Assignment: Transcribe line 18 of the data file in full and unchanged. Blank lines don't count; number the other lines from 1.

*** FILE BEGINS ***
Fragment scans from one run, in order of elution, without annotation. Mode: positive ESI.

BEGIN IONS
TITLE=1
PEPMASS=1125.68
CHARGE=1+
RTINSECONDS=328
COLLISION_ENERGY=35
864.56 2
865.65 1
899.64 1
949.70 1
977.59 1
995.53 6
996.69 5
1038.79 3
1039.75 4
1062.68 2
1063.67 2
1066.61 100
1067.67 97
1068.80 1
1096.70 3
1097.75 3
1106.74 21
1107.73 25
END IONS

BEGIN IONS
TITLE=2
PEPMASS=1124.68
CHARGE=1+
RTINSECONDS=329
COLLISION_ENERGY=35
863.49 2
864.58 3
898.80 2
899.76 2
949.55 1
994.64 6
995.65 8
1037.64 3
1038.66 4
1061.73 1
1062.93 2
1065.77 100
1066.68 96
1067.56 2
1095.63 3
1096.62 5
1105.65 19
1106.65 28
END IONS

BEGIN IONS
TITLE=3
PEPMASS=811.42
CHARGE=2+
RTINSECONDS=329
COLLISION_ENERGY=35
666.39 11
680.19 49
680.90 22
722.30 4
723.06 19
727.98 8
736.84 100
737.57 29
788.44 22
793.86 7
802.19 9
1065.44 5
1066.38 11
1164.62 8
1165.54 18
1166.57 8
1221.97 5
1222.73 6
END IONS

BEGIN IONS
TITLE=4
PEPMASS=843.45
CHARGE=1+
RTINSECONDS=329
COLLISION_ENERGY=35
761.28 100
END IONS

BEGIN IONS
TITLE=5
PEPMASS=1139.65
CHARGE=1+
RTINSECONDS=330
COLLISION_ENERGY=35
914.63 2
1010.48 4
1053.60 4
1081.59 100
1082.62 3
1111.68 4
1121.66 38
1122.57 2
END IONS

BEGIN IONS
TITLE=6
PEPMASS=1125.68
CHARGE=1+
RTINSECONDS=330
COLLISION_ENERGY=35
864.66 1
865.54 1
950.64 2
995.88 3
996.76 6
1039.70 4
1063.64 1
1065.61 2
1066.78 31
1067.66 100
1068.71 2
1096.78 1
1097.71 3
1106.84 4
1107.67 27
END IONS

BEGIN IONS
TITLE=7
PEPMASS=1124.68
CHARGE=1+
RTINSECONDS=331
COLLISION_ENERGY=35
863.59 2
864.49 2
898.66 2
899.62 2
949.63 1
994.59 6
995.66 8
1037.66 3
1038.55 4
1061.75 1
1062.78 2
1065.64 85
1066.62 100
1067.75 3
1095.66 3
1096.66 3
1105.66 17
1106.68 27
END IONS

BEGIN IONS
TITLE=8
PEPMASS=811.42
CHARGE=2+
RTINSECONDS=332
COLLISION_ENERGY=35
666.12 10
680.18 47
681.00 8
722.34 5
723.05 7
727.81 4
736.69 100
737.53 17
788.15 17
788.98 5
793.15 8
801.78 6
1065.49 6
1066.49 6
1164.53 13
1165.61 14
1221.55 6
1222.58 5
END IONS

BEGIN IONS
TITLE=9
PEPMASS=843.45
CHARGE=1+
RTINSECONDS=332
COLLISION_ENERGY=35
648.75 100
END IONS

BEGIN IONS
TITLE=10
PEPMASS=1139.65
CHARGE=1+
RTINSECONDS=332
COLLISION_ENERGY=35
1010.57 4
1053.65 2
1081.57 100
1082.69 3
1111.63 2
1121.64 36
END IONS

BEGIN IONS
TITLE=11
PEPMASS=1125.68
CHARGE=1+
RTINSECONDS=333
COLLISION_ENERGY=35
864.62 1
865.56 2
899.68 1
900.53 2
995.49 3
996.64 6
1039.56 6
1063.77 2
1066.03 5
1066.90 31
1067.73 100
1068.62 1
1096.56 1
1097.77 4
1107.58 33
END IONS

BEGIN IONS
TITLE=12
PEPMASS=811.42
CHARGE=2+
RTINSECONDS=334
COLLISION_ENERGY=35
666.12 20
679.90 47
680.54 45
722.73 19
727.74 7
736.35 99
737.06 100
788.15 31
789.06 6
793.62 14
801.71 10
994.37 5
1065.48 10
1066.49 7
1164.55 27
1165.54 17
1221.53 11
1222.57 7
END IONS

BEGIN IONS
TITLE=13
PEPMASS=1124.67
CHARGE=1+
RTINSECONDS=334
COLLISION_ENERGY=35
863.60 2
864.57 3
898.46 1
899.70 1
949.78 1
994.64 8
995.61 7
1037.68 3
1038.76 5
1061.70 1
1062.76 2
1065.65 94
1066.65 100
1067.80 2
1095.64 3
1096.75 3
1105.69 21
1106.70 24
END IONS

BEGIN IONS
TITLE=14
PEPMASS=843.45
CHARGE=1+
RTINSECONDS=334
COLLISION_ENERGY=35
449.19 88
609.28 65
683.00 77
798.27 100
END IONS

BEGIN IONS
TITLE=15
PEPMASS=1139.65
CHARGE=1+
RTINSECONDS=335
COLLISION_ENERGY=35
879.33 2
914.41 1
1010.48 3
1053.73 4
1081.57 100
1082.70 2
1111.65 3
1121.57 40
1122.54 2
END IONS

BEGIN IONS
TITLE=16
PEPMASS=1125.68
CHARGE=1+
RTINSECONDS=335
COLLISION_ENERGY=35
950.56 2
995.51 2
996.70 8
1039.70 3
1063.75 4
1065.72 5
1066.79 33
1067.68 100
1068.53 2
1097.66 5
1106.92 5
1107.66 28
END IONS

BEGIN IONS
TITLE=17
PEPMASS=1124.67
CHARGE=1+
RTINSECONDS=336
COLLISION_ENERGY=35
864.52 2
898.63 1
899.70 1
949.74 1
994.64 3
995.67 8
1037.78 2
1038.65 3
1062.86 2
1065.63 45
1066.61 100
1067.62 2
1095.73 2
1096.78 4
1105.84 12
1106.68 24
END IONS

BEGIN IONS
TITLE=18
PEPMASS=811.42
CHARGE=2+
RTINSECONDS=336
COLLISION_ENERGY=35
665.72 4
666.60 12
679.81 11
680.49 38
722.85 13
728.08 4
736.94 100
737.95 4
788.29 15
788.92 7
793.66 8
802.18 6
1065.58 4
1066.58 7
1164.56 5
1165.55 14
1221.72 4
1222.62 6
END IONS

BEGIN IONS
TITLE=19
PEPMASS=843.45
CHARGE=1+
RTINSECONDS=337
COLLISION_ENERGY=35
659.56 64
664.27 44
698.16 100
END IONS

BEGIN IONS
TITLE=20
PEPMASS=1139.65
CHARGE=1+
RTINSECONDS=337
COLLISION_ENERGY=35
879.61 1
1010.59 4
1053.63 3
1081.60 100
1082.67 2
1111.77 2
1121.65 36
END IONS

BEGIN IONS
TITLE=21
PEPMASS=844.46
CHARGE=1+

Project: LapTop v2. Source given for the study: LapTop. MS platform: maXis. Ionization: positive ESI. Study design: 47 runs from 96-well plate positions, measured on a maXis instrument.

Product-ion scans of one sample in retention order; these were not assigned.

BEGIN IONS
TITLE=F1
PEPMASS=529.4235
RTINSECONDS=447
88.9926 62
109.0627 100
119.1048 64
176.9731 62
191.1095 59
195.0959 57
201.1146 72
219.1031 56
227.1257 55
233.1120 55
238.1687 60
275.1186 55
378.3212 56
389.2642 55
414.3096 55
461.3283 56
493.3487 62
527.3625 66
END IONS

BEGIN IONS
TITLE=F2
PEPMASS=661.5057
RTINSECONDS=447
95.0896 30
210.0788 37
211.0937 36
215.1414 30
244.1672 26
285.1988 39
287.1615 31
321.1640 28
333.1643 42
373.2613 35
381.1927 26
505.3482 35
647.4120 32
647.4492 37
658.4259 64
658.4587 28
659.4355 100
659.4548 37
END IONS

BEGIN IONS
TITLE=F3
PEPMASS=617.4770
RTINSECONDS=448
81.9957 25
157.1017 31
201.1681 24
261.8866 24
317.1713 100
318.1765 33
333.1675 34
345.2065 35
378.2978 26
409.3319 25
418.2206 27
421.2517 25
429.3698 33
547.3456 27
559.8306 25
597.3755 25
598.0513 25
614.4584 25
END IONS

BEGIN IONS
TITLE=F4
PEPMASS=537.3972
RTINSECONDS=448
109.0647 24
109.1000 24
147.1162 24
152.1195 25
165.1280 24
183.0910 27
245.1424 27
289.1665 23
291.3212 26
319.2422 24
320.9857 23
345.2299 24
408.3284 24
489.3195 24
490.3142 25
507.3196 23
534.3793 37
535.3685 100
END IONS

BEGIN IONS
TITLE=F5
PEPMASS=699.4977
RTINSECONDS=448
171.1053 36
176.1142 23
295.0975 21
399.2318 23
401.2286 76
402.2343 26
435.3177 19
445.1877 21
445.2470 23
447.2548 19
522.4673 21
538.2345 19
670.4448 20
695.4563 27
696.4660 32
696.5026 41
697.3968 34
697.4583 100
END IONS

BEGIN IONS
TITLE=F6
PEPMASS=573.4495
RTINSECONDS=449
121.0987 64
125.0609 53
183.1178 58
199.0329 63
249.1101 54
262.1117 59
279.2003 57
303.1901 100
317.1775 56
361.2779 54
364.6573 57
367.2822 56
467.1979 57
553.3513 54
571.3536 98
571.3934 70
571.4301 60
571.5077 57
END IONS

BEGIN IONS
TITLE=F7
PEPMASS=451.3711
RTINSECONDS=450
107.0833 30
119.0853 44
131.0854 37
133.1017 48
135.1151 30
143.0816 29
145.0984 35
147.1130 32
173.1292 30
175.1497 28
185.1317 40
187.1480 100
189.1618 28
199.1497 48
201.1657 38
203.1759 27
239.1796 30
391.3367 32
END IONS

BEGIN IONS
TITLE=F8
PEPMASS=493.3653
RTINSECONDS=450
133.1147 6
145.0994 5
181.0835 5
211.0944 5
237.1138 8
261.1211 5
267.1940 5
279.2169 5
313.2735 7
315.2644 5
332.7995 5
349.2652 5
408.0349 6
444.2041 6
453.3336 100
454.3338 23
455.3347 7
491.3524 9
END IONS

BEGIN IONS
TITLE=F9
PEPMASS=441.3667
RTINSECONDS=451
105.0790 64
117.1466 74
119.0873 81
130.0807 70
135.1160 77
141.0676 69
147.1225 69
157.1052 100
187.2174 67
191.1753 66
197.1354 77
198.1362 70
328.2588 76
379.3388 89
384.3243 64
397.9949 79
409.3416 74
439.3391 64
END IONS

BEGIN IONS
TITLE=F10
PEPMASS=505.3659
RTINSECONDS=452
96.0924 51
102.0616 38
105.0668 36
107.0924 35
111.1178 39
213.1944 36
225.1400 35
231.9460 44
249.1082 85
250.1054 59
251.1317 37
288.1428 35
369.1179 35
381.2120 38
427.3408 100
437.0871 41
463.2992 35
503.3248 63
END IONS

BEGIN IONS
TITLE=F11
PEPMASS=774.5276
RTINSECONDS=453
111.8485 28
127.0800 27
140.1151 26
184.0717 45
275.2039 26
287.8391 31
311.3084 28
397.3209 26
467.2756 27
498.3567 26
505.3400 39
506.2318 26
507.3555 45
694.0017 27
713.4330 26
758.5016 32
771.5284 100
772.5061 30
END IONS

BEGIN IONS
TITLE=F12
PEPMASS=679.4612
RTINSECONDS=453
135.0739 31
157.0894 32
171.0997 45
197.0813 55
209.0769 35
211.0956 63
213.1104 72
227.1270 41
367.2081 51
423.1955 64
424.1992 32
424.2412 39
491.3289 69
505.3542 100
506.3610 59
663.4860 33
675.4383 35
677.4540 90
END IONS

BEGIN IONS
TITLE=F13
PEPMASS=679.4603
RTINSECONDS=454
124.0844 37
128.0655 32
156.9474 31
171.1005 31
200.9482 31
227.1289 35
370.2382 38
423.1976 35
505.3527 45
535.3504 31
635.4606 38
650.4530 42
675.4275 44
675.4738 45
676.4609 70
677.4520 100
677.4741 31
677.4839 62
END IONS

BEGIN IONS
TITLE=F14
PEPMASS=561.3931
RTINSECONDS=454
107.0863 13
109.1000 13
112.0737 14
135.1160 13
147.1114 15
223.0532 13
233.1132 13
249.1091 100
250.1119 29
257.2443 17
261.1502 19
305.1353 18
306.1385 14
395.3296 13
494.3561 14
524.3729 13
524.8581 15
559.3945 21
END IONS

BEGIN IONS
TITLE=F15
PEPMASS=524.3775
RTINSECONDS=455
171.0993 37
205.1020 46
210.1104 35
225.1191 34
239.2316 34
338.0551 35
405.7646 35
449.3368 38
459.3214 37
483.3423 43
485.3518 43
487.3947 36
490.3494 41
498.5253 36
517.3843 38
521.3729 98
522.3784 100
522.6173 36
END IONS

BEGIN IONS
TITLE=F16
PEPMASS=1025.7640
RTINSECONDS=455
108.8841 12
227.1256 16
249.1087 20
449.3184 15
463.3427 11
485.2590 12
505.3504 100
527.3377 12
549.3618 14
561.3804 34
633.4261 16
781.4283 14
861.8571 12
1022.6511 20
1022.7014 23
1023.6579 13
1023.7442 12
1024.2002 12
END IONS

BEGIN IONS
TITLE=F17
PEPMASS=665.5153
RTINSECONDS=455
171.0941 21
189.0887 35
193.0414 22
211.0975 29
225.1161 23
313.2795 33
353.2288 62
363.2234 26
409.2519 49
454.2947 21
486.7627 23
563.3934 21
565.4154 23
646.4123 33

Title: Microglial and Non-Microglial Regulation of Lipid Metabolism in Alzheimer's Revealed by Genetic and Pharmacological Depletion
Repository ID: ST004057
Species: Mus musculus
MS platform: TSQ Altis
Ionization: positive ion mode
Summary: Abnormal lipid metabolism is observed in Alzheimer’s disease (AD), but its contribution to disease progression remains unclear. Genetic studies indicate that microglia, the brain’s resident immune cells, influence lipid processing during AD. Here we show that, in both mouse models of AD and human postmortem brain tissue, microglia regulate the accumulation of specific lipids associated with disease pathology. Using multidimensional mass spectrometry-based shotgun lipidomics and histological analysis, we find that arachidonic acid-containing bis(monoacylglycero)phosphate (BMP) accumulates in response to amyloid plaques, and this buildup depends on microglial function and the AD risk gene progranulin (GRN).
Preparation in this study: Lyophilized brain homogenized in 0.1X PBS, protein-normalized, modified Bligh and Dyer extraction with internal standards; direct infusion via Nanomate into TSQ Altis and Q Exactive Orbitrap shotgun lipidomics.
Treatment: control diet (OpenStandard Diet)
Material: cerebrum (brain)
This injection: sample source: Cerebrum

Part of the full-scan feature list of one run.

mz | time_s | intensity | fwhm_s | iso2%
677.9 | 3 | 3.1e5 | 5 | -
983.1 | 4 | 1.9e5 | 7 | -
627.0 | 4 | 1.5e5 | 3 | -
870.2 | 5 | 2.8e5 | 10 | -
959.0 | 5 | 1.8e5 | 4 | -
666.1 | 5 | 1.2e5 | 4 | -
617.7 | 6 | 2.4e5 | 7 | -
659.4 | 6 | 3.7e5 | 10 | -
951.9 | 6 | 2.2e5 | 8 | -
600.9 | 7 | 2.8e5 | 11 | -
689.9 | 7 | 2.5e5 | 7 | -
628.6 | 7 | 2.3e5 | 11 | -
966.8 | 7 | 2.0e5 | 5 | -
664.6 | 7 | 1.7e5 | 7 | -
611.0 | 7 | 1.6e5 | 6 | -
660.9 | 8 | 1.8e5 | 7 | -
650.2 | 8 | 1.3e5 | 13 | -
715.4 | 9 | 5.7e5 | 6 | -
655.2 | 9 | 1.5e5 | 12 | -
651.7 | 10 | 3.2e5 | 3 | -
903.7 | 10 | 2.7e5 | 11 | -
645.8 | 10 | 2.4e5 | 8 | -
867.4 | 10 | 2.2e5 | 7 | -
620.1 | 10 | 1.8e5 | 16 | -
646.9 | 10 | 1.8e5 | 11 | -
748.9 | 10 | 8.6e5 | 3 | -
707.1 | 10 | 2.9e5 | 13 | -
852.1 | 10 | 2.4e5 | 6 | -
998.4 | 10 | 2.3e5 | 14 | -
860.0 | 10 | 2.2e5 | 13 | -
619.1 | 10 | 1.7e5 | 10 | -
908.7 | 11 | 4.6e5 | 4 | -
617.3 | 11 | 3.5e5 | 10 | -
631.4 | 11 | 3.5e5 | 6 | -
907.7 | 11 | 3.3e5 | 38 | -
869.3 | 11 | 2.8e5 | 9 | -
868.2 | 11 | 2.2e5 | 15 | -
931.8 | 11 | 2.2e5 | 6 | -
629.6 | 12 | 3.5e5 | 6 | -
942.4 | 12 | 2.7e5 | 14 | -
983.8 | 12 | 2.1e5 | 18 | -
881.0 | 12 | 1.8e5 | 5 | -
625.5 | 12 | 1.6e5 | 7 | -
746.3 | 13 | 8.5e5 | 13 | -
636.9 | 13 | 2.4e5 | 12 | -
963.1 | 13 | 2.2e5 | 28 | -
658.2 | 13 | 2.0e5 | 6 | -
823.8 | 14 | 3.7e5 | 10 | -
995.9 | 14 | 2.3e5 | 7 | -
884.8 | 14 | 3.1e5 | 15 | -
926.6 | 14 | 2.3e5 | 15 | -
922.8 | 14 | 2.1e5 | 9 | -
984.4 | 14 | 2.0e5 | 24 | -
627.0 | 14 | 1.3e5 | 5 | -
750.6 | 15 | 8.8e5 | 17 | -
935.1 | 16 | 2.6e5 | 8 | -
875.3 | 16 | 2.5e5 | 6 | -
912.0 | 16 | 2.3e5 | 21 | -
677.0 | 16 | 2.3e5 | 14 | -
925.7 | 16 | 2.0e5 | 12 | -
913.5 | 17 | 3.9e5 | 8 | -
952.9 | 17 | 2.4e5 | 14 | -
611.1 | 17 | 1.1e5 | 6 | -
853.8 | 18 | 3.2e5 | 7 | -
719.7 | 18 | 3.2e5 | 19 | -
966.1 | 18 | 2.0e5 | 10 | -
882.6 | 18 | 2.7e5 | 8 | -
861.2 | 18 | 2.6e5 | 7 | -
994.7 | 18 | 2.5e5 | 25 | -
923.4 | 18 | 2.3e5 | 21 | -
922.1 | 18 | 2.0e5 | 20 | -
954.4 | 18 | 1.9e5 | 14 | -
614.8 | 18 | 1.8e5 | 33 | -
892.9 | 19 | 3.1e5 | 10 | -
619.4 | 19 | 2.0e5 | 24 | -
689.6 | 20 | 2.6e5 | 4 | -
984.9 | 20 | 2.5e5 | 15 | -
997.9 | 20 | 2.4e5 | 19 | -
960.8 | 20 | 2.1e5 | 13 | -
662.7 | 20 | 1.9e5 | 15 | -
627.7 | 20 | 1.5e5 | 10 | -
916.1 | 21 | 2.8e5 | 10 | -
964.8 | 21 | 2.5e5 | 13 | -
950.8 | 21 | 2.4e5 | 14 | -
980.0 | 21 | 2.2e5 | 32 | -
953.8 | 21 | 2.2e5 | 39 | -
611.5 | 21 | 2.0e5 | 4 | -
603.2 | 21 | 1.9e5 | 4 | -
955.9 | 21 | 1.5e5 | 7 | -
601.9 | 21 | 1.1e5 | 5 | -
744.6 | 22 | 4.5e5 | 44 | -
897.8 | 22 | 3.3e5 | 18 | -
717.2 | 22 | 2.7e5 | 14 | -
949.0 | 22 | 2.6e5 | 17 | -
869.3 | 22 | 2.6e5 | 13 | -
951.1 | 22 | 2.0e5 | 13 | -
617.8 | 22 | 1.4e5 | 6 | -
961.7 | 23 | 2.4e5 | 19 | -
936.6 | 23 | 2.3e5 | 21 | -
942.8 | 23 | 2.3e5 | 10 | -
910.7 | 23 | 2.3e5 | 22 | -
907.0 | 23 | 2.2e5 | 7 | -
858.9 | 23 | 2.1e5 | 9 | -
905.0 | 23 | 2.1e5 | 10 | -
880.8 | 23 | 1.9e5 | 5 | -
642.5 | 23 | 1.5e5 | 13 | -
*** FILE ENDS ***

1063.67 2